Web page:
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Harness Sphering Experience Days & Gifts

Harness Sphereing: Everything you need to know

Experience all the fun of a fairground ride with our Harness Sphereing vouchers!

Harness Sphereing takes Sphereing one stage further, as you’re actually strapped into the Sphere to ensure maximum G-force and lunch-losing potential. There’s just a cushion of light, fluffy air separating your bottom from the hill you’re rolling down

The friend you ‘nominate’ (force) to join you in the Sphere will share this white knuckle ride, and we’re sure they’ll thank you when they’re being chucked around at speeds of up to 30mph. Harness Sphereing is suitable for anyone over 12: kids need an adult’s permission.

FAQs

Q: Oh what an Aqua Sphere, I love a party with a happy Aqua Sphere...
A: I see that you are singing Russ Abbot’s novelty hit Atmosphere, but have changed the words to Aqua Sphere. Why?
Q: I am so excited about Aqua Sphere information!
A: Good, because it is a very exciting endeavour.
Q: Harness what a truly splendid word.
A: Yes, I suppose so.
Q: But how does it quite apply here?
A: Are you familiar with the world of Sphereing or Zorbing?
Q: Entering a large plastic ball and travelling down a hill or incline at a rapid pace? Yes, of course.
A: In this variety of that activity, you are strapped into the giant ball using a harness or harnesses, to make sure you don’t fly off anywhere.
Q: Sounds sensible, will I be strapped solo?
A: Or you can be strapped in tandem, depending on what experience you go for. You could be side by side will a companion or confidante and zooming down the hill together, getting bounced about like crazy and having a right good laugh. 

Q: Oh right, so this is mainly undertaken for enjoyment?
A: Yes! It’s a thrilling, unique, adrenaline pumping wild ride. You; may hit speeds of up to 30MPH as you fly down the incline, bouncing like billy-o.
Q: And I am protected by...?
A: The layer of air between you, the outside of the Sphere and the ground. You are perfectly safe, though you may be temporarily upside down.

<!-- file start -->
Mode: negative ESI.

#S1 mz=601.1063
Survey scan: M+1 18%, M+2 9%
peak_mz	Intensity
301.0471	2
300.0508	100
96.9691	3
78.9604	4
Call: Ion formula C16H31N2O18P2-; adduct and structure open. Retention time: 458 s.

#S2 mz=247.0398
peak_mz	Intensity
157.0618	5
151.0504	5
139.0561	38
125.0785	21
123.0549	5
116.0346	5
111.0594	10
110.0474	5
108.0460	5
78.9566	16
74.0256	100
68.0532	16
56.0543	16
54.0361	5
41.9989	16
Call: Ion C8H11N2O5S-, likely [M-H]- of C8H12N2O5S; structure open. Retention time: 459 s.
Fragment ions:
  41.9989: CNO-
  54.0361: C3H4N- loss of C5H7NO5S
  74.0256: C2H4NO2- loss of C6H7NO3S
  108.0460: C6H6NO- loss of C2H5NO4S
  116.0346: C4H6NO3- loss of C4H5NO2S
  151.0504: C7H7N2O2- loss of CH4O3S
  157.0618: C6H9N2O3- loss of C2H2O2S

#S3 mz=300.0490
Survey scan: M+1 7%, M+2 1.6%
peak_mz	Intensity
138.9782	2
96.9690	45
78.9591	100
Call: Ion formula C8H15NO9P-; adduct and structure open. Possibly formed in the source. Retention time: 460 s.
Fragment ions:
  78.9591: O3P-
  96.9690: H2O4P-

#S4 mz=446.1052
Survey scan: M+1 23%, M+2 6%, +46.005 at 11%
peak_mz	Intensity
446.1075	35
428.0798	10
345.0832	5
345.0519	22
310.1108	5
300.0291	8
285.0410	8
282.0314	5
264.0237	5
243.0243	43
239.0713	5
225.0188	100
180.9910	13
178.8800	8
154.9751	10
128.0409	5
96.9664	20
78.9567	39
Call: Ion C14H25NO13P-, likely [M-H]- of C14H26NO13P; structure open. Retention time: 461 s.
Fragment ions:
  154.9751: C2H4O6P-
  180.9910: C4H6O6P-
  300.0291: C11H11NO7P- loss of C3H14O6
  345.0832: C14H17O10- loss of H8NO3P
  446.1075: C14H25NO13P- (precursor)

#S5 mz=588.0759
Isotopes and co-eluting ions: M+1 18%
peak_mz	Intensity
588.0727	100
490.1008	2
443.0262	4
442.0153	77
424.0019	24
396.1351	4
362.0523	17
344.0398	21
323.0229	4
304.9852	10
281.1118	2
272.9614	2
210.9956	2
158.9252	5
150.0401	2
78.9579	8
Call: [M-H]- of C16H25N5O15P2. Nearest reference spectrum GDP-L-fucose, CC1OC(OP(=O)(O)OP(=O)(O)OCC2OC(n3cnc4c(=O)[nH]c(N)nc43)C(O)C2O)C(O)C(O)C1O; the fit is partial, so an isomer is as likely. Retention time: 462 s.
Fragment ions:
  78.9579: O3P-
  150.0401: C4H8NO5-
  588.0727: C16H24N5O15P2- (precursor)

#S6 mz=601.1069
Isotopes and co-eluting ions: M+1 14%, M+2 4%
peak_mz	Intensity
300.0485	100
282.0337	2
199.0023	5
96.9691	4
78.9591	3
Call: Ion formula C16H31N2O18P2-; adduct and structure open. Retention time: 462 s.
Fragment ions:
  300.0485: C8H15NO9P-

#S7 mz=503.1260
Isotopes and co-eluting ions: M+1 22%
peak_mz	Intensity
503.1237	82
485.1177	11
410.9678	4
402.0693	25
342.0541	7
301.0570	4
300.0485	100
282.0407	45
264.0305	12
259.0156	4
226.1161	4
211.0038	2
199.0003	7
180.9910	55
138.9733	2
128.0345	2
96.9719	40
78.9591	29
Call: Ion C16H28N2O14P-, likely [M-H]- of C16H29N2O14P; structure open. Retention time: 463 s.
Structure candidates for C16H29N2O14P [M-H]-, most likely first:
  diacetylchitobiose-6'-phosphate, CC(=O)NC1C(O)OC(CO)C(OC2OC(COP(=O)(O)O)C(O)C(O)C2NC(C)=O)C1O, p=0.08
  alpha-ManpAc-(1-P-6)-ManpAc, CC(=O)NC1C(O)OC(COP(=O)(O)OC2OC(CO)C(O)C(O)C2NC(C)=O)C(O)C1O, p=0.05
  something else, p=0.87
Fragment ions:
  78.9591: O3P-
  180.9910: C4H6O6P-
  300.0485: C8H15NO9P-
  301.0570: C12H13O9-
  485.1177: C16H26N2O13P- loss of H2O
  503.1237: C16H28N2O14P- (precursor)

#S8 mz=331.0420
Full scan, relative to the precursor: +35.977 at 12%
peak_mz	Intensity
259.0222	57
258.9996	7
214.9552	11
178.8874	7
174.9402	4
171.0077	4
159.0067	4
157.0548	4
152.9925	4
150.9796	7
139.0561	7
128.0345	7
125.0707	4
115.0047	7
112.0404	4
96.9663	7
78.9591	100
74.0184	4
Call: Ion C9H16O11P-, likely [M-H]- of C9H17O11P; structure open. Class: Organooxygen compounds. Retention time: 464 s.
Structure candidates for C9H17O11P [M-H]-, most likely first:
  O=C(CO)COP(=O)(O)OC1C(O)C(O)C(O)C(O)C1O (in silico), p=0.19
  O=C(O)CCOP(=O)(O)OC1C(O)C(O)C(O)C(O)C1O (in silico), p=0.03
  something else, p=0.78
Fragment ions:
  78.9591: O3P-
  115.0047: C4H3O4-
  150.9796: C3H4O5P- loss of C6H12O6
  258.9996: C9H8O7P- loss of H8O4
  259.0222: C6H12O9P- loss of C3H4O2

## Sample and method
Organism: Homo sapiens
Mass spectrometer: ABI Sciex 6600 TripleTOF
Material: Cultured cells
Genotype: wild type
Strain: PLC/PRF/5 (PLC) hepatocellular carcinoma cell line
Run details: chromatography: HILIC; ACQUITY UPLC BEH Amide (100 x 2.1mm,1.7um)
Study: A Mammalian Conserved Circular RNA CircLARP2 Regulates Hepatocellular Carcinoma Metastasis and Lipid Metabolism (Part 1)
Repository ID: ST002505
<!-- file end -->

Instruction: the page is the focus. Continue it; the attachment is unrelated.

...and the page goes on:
Q: Can we all do it? Everyone on the planet?
A: Not exactly. There may be some height and weight restrictions. Check the small print on the experience you are considering. Also, if you have any health issues that might affect your enjoyment (like neck and back problems) let us know. Any concerns, then contact the supplier or ask us.
Q: Can I force my child to do this?
A: Depends how old they are. Age restrictions vary from location to location. At some places it’s 7 years old, at others 12. And they may need a parental waiver and attendance. Again, just ask if you have any questions.

Fun Facts

  • 1. Fastest Sphereing ride was by Keith Kolver who reached a speed of 32MPH. Which, if he’d been in a 20MPH zone, would have been illegal. But he wasn’t, so it was fine.
  • 2. In his 1929 novel ‘Hoity Toity’ the Russian science fiction writer Alexander Belyayev described a transparent ball called a ‘caoutchouc’ that encased a scientist who was able to walk safely through a the jungle. Which still doesn’t explain why he wanted to call is book ‘Hoity Toity’.
  • 3. Diplo, the frontman of dance combo Major Lazer, has Sphered into the audience as an alternative to crowd surfing. To which I say, ‘lazy, lazy Diplo’.
  • 4. Baldwin Street, in Dunedin, New Zealand, is considered the world's steepest residential street. At its maximum, the slope has a gradient of about 1:2.86. And the most disgruntled postmen in the Southern Hemisphere.
  • 5. In 2007, 7-year-old Jake Lonsway achieved the world record for largest ball of plastic wrap, with a 281.5-pound ball, which took eight months to create. Can someone please buy that kid an X-Box?
  • 6. A table-tennis ball, when dropped from 30cm, should, by international rules, bounce to a height of 23cm. If it smashes on the floor and leaves a gooey mess, it might just be an egg.
  • 7. The number of Britons with the surname Balls fell from 2,904 in 1881 to 1,299 in 2008. And there were even fewer marriages with people named Bigger, which is devastating to comedy writers everywhere.
  • 8. In the early 14th century, King Edward I banned football because of the "hustling over large balls, from which many evils may arise". I think he foresaw Jeff Stelling’s Gillette Soccer Saturday uncannily.